Paracellular Drug Delivery Through Baker’s Yeast Microcapsules
- Created: Friday, 01 January 2010
The yeast has the ability to open up the junctions between cells to aid drug delivery.
Oral mucosal drug delivery is an alternative method of systemic drug delivery that offers several advantages over both injectable and enteral methods. Since the oral mucosa is highly vascularised, drugs that are absorbed through the oral mucosa directly enter the systemic circulation, bypassing the gastrointestinal tract and first-pass metabolism in the liver. This avoids some of the problems typically experienced with traditional oral medication like analgesics that have to be absorbed by the lining of the stomach or the intestine, either of which they can irritate.
For some drugs, this results in rapid onset of action via a more comfortable and convenient delivery route than the intravenous route. Not all drugs, however, can be administered through the oral mucosa because of the characteristics of the oral mucosa and the physicochemical properties of the drug. Nitroglycerin is one of the most common drugs delivered through the oral mucosa.
There is a need for drugs to be delivered non-invasively, and in some cases, also bypassing the stomach as a drug absorption target. The preferential route of absorption of poorly soluble active ingredients is via transcellular transport as opposed to more water-soluble drugs, or other therapeutic agents resistant to transcellular transport, which are typically delivered by the paracellular route.
As an alternative to traditional microencapsulation processes, the use of preformed natural microorganisms as microcapsules was first considered in the 1970s when it was observed that yeast cells (Saccharomyces cerevisiae), when treated with a plasmolyser, could be used to encapsulate water-soluble substances. When grown in fermenters, yeast microbial capsules reach a uniform size distribution and their physical makeup can be modified simply by altering the nutrient balance within the fermentation medium. In microencapsulation processes, the encapsulation takes place in dead as well as live cells, indicating that encapsulation takes place by simple diffusion.
Initial focus was on using yeast-based microencapsulation technology as a novel means of turning a volatile liquid into a powder for ease of handling. When it was observed that the yeast capsules released their flavor payload on contact with the mucosal surfaces of the mouth more readily than in saliva alone, the possibility of targeted drug delivery using yeast cell capsules was first proposed.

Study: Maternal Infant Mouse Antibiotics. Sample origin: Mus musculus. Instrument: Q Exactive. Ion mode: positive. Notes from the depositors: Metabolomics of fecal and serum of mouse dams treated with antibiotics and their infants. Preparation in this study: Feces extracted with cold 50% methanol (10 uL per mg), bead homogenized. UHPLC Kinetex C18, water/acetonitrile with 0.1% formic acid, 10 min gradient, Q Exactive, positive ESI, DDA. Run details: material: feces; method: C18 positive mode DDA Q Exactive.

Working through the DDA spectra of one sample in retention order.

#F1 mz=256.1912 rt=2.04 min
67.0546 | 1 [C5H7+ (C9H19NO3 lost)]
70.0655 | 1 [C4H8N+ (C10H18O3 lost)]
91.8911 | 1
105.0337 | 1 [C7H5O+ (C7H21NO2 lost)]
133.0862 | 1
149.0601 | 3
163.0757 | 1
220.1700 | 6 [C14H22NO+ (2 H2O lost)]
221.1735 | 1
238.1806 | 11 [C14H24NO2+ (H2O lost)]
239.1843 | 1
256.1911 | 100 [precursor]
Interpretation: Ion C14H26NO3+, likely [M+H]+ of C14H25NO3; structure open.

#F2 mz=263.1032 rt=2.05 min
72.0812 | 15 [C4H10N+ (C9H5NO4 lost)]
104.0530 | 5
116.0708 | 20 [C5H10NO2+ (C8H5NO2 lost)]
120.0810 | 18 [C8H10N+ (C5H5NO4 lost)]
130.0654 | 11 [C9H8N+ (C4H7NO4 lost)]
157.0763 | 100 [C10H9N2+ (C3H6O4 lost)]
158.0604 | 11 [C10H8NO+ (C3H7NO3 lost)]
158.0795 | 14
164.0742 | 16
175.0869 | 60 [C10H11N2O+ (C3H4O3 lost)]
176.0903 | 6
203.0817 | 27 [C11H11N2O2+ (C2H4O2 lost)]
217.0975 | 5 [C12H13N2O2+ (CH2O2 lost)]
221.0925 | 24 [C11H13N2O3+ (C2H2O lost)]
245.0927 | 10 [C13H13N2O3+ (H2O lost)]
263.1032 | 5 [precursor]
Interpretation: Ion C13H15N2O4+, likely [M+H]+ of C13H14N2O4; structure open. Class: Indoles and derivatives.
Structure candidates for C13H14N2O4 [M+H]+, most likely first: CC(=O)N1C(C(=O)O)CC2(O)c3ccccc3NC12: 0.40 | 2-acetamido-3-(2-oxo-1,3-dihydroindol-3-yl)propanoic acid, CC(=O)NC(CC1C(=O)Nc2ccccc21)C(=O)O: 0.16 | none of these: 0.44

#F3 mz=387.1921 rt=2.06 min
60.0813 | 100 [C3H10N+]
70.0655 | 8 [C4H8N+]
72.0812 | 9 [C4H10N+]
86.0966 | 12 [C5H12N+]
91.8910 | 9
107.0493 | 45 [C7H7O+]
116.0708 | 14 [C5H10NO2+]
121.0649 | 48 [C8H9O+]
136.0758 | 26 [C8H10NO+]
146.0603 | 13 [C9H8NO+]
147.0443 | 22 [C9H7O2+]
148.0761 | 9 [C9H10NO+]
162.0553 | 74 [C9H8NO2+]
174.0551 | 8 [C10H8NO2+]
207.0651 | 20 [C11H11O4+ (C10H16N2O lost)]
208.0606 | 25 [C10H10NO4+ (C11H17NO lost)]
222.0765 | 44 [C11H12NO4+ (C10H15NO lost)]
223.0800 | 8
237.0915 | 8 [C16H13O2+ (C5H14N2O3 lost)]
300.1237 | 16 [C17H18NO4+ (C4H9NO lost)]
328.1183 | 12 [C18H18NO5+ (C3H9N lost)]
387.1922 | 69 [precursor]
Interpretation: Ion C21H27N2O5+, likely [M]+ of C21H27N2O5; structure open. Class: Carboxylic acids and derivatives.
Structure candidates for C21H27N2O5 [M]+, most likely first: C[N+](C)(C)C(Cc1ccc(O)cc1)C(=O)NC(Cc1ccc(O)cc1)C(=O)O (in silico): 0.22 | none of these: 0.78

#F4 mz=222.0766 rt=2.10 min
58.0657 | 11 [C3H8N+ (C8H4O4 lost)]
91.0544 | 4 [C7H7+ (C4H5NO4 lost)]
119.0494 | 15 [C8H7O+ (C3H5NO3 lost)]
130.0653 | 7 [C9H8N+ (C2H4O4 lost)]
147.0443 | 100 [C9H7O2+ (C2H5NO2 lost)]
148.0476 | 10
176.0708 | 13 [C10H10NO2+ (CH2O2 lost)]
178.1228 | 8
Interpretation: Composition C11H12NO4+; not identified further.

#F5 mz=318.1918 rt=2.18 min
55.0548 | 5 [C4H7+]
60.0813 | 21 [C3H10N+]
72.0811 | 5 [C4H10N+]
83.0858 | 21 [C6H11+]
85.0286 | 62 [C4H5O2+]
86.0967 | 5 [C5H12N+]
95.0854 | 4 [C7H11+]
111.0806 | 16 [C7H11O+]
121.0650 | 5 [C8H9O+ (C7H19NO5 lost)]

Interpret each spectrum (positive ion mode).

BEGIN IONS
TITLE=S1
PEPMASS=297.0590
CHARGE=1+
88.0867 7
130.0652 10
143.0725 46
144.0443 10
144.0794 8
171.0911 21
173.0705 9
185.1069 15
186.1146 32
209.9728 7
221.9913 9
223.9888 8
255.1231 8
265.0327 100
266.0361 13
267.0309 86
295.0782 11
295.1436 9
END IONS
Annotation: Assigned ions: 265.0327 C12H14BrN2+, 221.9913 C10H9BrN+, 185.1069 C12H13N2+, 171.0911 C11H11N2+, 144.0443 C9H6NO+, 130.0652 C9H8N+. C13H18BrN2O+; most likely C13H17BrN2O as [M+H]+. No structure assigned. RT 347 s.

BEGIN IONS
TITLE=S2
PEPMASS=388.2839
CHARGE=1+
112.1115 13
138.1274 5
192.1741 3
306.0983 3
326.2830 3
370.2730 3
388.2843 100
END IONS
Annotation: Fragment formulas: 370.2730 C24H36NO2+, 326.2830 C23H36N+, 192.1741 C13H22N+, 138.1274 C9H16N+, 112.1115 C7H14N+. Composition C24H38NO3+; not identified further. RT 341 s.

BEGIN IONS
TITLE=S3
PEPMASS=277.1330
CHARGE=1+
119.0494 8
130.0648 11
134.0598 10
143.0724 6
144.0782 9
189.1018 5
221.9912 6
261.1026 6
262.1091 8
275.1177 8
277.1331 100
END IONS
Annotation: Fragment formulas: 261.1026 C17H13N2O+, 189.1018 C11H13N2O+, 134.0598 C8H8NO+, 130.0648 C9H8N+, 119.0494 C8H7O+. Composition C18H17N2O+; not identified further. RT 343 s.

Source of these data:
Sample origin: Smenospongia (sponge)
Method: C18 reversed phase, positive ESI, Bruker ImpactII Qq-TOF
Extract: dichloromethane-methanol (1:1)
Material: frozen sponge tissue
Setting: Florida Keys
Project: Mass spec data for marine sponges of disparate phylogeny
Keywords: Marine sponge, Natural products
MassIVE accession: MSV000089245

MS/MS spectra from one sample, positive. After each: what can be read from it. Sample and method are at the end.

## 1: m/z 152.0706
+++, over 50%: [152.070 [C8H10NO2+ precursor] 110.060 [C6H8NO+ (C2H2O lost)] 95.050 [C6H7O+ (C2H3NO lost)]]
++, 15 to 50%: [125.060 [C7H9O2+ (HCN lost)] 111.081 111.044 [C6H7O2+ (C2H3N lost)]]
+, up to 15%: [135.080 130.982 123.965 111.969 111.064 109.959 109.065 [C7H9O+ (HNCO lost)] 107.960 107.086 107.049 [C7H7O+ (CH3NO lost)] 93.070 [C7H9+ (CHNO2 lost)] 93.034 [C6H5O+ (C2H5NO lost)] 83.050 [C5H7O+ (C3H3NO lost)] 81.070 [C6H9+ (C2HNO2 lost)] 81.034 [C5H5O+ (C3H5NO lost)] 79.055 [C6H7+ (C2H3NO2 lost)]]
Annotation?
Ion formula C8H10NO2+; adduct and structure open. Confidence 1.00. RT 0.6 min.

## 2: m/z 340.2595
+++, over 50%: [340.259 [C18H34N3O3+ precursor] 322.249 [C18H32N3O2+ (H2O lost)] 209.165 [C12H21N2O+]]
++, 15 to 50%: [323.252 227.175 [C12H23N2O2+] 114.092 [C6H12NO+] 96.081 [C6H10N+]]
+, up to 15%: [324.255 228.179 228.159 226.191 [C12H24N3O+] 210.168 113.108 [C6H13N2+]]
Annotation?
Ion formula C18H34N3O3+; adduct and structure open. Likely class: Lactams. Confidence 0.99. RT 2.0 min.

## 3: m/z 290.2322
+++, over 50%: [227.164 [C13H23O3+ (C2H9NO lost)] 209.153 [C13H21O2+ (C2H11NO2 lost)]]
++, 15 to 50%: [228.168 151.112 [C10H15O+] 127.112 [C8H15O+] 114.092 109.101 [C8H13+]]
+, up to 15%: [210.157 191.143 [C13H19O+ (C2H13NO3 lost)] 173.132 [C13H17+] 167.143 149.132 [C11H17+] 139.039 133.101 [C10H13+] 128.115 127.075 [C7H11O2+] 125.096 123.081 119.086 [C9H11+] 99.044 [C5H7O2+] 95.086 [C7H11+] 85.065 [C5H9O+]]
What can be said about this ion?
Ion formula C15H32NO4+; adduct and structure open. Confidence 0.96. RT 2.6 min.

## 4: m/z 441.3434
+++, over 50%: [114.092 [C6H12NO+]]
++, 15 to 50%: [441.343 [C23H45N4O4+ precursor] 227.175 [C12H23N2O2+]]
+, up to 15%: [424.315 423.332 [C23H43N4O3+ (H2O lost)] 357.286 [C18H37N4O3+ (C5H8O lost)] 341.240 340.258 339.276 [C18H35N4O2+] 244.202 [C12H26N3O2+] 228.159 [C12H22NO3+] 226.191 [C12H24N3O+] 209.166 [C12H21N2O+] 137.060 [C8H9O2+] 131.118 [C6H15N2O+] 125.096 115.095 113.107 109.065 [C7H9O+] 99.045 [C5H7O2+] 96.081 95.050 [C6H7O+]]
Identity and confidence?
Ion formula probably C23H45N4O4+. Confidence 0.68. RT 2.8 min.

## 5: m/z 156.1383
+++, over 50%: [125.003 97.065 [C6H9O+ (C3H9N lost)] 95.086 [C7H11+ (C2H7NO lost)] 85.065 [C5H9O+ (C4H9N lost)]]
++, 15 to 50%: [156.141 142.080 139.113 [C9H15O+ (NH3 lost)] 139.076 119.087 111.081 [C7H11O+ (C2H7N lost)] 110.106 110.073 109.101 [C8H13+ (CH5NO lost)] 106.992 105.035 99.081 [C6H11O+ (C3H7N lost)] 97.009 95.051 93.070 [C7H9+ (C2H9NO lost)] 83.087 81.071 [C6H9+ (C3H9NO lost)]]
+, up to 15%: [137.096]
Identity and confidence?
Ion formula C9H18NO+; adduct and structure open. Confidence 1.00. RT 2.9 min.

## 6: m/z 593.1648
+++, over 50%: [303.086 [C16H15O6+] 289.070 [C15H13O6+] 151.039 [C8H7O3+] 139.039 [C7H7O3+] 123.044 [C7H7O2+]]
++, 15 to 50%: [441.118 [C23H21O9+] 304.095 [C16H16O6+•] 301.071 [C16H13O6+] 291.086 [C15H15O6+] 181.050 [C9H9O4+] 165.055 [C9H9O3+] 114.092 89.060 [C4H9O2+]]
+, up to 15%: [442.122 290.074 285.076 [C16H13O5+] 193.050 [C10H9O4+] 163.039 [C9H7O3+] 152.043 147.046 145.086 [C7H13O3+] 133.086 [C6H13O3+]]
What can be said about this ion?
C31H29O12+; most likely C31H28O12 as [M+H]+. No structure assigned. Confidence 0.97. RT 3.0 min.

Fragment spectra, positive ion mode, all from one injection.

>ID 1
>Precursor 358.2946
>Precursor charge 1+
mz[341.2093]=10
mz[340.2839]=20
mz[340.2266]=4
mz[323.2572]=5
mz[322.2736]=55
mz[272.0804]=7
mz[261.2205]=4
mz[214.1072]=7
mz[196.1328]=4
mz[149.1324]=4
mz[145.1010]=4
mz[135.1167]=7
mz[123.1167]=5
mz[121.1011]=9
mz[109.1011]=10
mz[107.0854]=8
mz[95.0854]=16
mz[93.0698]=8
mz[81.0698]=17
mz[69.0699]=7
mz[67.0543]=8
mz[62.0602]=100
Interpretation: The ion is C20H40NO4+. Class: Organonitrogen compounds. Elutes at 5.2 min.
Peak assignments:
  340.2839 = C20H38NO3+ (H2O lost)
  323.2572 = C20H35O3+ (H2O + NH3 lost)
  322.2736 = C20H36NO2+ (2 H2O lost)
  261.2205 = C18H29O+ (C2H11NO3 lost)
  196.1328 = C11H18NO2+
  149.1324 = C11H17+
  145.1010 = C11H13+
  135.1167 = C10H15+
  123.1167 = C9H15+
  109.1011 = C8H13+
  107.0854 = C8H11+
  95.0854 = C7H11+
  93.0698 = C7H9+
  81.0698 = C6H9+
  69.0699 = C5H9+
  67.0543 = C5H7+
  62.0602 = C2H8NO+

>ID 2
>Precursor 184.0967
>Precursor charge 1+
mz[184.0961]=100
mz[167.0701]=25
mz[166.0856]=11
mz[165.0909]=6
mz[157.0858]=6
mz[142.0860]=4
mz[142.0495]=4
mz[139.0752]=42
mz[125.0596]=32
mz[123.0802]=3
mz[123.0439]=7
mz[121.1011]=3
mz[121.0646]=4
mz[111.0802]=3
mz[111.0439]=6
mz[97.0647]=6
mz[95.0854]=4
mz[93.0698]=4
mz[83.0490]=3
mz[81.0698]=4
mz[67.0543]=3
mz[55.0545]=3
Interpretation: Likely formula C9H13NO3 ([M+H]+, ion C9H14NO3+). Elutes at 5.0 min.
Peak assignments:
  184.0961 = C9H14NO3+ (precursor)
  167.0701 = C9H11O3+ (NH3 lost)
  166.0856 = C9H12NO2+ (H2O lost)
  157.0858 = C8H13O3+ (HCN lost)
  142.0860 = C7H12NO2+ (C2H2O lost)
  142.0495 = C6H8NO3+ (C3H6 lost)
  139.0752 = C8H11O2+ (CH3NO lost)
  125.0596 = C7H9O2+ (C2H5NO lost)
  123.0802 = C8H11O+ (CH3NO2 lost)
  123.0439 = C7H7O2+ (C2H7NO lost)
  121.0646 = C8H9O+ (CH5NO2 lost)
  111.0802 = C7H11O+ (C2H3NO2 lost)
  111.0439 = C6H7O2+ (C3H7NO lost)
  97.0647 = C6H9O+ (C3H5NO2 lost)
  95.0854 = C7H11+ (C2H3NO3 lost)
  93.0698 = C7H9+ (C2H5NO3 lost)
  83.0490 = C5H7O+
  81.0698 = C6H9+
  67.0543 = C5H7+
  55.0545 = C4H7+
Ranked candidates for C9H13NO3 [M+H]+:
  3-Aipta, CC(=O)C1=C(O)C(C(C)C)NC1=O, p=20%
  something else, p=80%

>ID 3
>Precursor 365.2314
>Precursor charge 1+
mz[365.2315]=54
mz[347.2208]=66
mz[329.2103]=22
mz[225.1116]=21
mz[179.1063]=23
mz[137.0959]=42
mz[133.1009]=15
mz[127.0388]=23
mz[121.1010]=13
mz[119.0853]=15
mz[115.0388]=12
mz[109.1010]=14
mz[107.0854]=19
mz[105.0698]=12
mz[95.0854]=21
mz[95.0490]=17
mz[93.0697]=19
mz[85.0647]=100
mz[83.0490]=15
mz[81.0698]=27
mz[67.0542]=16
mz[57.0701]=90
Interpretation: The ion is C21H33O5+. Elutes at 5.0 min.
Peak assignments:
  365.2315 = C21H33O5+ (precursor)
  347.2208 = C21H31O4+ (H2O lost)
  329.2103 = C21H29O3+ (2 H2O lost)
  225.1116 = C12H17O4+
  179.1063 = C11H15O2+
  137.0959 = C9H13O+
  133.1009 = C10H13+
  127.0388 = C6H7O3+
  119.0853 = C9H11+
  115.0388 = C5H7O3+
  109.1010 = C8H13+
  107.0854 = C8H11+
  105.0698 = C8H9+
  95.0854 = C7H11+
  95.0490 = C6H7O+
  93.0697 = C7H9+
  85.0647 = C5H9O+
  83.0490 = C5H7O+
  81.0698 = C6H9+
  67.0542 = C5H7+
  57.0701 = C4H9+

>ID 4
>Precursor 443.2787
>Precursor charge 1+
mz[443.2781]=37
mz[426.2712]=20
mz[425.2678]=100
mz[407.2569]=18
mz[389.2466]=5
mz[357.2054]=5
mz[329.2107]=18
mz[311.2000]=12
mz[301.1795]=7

The yeast microencapsulation system is designed for the encapsulation of high concentrations of lipophilic active pharmaceutical ingredients and is able to deposit a localized, concentrated active on the mucosal surface of choice.
Coating the yeast particles with conventional materials (e.g. enteric coating systems) allows targeted delivery of the yeast and subsequent delivery of a lipophilic active anywhere from the mouth to the lower bowel. Once released, the yeast cells disperse within the GI tract fluids and at the mucosal surface, deliver their contents for absorption into the systemic circulation system.
The yeast microcapsules can be incorporated into a variety of conventional cream bases and can be modified to form an aqueous-based cream without addition of other excipients.
The encapsulation of essential oils together with antibiotic and/or biocidal compounds within fungal cells (or fungal cell fragments) can open new opportunities for novel wound dressings. When applied to the epithelium of exposed wounds, it has been shown to inhibit microbial development in the wound.
With the permeation enhancement and mucoadhesive properties offered by yeast cells, this technology offers clear benefits to pharmaceutical producers seeking safe delivery mechanisms by means of nasal powders and sprays. Application could be by means of powder, tablet, capsule, chewable tablet, chewing gum, melting film strip, spray, cream, or gel.
The focus of this technology is the ability of yeast reversibly to open up the junctions between cells to aid drug delivery. By microencapsulating active ingredients inside the yeast cells, this technology enhances paracellular movement of active ingredients in mucus-rich areas.
This technology is offered by Licensing Technology Network. For more information, view the yet2.com TechPak at http://info.hotims.com/28049-142.